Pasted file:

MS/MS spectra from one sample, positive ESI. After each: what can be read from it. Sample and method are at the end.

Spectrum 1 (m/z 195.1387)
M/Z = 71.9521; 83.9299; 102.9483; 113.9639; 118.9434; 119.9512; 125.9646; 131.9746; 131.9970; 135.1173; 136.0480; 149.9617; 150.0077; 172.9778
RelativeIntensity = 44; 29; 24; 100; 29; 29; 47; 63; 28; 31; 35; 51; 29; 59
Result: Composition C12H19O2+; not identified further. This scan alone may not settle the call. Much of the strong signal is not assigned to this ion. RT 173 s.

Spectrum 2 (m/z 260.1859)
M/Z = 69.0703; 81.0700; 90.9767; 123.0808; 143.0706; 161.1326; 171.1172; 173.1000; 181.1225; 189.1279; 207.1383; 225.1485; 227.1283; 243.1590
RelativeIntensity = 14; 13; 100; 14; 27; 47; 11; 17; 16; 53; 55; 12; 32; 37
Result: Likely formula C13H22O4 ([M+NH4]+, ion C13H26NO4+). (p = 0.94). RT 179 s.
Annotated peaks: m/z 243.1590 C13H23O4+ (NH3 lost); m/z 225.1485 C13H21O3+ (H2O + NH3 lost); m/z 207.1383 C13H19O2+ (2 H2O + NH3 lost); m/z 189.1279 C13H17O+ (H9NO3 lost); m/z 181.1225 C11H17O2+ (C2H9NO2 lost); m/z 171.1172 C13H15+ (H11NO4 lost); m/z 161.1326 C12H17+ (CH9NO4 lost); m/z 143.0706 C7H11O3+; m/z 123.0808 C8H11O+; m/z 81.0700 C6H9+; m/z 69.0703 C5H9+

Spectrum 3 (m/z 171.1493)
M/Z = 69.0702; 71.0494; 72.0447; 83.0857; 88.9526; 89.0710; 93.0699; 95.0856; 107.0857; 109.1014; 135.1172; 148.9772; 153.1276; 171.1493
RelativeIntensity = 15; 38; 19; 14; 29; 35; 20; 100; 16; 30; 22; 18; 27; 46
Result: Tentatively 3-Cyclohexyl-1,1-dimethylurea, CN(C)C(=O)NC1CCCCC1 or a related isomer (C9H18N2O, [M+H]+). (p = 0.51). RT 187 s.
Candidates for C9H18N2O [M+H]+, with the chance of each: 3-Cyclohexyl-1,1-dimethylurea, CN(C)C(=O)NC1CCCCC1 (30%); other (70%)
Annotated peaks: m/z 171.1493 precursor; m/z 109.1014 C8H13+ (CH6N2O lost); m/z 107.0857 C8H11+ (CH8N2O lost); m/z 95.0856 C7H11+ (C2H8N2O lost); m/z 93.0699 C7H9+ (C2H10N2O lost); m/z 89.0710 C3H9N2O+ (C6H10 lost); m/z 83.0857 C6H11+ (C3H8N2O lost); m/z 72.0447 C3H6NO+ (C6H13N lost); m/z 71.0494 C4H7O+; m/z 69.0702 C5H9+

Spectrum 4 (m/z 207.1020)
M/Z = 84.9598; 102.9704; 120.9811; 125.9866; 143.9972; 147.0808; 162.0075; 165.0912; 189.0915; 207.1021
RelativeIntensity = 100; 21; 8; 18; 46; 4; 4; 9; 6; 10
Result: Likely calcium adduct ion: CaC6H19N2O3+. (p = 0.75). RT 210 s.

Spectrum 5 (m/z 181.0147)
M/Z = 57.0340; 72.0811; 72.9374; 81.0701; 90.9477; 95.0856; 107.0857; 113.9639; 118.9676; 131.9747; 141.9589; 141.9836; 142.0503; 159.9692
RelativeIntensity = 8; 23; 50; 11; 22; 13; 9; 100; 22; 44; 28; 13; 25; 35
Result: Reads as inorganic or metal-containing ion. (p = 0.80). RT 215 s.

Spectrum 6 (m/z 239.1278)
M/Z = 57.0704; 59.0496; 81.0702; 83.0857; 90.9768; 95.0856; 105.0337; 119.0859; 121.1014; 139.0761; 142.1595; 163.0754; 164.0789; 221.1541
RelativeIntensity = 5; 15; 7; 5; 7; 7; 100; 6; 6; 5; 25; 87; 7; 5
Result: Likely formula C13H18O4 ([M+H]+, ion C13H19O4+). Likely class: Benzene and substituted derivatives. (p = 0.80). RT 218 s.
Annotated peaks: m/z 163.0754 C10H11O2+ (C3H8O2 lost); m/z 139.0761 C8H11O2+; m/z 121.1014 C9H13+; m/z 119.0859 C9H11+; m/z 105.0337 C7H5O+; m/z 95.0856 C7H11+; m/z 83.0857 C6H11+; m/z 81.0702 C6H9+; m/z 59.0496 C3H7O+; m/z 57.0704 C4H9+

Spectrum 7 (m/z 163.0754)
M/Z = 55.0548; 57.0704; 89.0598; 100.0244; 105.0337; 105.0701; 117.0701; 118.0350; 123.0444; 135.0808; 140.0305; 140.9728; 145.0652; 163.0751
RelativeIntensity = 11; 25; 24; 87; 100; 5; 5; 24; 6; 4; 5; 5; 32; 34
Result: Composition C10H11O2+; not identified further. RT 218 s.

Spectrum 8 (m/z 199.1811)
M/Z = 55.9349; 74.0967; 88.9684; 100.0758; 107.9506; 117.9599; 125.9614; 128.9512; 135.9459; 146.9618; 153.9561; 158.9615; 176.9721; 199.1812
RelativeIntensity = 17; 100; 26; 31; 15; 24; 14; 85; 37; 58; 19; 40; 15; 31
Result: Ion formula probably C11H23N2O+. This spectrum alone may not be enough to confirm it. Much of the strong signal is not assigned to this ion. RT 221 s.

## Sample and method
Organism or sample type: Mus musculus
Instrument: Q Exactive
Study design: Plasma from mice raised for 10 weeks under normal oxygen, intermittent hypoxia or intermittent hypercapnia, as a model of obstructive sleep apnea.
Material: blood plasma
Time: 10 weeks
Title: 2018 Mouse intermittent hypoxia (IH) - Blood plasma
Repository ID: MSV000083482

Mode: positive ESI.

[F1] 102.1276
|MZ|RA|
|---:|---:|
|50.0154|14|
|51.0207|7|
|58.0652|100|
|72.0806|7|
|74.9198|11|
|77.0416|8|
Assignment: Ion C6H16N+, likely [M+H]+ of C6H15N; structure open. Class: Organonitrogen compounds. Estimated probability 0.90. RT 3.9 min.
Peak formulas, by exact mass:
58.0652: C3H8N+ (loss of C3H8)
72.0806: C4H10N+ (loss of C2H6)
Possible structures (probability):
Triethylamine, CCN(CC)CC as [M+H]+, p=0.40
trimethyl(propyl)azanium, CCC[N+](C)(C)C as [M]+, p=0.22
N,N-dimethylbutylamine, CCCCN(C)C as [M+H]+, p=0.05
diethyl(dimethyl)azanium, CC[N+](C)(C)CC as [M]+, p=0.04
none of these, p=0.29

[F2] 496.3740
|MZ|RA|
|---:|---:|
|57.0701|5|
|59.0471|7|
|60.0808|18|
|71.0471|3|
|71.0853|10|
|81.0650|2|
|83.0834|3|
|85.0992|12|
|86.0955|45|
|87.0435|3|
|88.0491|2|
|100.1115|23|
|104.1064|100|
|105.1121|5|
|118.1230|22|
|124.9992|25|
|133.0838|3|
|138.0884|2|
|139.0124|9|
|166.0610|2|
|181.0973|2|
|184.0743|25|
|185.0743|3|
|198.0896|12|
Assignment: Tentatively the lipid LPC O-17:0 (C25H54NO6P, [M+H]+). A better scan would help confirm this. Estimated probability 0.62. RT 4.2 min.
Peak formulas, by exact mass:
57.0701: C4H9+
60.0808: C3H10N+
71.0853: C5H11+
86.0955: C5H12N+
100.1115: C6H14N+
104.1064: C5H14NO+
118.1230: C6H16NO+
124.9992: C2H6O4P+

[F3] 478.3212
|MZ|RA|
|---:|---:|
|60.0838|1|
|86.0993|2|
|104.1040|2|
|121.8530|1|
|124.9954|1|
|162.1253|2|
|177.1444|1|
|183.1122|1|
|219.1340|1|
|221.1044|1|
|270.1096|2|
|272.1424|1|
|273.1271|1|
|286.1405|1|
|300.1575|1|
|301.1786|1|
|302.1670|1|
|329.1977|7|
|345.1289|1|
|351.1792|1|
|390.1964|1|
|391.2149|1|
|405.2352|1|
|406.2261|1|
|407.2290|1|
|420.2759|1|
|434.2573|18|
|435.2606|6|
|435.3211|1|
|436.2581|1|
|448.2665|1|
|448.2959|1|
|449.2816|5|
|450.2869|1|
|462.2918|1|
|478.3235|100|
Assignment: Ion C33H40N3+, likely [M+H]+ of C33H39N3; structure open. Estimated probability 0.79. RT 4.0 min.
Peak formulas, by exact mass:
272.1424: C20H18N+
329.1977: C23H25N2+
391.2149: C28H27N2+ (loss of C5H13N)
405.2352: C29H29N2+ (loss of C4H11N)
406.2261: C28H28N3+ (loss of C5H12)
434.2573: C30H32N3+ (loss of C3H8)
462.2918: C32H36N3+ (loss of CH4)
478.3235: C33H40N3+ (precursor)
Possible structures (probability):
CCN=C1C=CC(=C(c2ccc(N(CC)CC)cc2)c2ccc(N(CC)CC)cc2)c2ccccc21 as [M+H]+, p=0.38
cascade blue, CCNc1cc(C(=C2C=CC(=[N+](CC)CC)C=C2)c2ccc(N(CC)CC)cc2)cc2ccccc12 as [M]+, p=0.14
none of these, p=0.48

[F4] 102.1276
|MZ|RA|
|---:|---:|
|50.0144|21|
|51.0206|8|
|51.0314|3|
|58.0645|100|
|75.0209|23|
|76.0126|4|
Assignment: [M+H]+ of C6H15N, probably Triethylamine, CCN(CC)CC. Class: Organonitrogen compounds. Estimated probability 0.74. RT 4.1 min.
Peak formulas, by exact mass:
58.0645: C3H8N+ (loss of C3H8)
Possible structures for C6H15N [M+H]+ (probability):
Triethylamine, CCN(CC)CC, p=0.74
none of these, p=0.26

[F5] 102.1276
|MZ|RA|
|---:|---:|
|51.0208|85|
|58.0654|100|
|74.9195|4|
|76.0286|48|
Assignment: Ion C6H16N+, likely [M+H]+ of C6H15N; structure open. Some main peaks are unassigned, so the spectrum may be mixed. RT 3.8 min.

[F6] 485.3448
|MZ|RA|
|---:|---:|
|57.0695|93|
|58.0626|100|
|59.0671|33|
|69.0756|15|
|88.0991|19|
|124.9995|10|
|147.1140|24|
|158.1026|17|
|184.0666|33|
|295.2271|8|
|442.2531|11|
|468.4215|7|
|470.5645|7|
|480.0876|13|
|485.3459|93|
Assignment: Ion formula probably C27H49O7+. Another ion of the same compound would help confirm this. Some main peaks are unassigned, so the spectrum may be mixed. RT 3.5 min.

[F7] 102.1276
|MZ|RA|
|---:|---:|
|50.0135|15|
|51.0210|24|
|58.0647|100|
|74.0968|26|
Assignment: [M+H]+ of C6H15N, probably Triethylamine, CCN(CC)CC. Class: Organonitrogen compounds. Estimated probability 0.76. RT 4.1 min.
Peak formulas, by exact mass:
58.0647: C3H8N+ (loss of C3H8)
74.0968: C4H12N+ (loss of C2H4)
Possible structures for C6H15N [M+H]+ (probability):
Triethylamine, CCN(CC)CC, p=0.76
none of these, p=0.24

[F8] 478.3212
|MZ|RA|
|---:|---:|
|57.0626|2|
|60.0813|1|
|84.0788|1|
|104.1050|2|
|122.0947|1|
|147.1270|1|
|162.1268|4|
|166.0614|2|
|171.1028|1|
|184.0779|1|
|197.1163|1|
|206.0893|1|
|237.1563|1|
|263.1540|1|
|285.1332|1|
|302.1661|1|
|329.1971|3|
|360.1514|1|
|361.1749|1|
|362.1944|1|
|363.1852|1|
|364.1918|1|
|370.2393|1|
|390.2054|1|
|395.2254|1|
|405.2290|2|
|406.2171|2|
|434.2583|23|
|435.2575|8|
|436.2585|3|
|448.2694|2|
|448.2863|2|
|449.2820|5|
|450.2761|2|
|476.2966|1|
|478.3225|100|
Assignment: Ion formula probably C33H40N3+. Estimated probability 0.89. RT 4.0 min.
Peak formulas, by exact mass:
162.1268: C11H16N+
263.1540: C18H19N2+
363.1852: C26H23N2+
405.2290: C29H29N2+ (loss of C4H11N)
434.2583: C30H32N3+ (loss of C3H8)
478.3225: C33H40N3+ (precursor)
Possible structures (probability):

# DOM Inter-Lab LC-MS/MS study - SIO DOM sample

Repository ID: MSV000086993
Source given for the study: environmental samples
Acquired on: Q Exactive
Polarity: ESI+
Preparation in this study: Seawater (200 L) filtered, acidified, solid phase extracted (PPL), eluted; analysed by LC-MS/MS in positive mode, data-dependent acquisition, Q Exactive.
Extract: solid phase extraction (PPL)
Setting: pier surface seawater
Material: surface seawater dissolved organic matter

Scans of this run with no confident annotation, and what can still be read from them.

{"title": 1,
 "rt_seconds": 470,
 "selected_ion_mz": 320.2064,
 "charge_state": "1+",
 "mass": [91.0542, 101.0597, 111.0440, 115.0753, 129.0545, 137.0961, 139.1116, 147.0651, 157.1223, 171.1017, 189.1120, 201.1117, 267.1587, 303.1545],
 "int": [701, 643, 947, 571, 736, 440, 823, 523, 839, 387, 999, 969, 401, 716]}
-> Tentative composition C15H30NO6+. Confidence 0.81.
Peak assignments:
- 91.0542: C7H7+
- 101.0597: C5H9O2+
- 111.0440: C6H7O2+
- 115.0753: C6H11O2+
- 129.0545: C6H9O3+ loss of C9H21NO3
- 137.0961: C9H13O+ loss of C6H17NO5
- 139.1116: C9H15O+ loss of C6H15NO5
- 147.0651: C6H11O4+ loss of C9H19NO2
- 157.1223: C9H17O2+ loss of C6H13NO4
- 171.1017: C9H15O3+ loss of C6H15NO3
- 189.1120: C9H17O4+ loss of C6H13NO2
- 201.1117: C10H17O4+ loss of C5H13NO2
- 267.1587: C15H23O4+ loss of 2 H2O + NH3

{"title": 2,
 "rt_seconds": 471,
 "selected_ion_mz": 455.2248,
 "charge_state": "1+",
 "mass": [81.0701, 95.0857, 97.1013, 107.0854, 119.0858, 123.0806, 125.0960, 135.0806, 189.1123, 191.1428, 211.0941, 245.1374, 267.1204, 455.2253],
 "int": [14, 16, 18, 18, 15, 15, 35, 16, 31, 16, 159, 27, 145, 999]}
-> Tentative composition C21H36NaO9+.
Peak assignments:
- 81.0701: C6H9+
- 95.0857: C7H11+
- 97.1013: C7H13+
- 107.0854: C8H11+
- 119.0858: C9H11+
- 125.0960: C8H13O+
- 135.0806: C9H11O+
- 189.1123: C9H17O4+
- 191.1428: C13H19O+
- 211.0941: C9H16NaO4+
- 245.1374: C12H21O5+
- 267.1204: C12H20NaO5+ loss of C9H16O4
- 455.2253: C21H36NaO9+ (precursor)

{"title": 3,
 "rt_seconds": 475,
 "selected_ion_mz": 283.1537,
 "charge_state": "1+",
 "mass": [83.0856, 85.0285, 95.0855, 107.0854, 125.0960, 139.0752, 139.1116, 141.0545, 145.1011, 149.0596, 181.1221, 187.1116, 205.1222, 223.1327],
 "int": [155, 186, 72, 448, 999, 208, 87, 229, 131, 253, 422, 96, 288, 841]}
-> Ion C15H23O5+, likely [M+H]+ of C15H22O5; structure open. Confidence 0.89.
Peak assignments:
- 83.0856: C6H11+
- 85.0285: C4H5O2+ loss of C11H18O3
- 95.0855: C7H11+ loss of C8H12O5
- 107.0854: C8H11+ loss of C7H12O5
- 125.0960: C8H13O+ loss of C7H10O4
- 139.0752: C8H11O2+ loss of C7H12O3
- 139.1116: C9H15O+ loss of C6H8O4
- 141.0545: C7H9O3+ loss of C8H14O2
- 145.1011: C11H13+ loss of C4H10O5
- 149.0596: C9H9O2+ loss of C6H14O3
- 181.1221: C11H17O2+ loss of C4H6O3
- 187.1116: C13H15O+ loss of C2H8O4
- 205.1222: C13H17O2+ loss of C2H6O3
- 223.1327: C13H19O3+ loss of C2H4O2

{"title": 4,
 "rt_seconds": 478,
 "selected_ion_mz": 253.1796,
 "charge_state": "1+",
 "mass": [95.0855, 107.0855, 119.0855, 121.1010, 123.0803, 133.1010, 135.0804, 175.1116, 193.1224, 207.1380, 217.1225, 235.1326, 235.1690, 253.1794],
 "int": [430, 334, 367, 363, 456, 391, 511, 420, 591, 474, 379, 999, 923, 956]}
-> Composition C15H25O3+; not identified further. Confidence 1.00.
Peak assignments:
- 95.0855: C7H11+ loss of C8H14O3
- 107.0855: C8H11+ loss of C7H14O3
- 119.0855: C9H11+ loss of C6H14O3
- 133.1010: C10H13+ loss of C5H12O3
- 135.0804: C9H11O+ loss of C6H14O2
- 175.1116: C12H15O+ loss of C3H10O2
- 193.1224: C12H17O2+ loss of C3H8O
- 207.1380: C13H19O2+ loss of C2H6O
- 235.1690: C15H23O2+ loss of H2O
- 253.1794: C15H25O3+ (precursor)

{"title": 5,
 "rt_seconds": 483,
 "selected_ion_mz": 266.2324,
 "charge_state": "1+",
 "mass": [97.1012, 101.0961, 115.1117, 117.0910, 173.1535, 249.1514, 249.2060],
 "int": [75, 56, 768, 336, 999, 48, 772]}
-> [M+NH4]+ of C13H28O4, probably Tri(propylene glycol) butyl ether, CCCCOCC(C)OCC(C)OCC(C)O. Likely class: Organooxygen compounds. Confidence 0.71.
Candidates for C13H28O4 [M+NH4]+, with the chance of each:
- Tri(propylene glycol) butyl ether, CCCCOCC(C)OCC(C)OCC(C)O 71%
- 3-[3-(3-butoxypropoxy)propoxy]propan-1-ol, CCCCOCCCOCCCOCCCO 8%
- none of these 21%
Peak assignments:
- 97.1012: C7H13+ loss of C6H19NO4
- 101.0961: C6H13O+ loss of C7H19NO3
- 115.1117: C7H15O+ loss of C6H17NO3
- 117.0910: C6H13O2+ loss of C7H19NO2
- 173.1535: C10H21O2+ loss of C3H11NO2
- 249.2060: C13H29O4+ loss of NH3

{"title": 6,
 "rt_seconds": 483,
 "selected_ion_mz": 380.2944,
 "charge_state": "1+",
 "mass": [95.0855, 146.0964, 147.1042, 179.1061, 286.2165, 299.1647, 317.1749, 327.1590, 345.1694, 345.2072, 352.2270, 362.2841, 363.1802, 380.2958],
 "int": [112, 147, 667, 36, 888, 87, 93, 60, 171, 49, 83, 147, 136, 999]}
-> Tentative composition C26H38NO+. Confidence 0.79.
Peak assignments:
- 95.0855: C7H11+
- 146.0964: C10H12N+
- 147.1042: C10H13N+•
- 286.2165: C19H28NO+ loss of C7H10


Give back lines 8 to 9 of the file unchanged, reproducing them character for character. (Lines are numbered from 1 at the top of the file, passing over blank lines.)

RelativeIntensity = 14; 13; 100; 14; 27; 47; 11; 17; 16; 53; 55; 12; 32; 37
Result: Likely formula C13H22O4 ([M+NH4]+, ion C13H26NO4+). (p = 0.94). RT 179 s.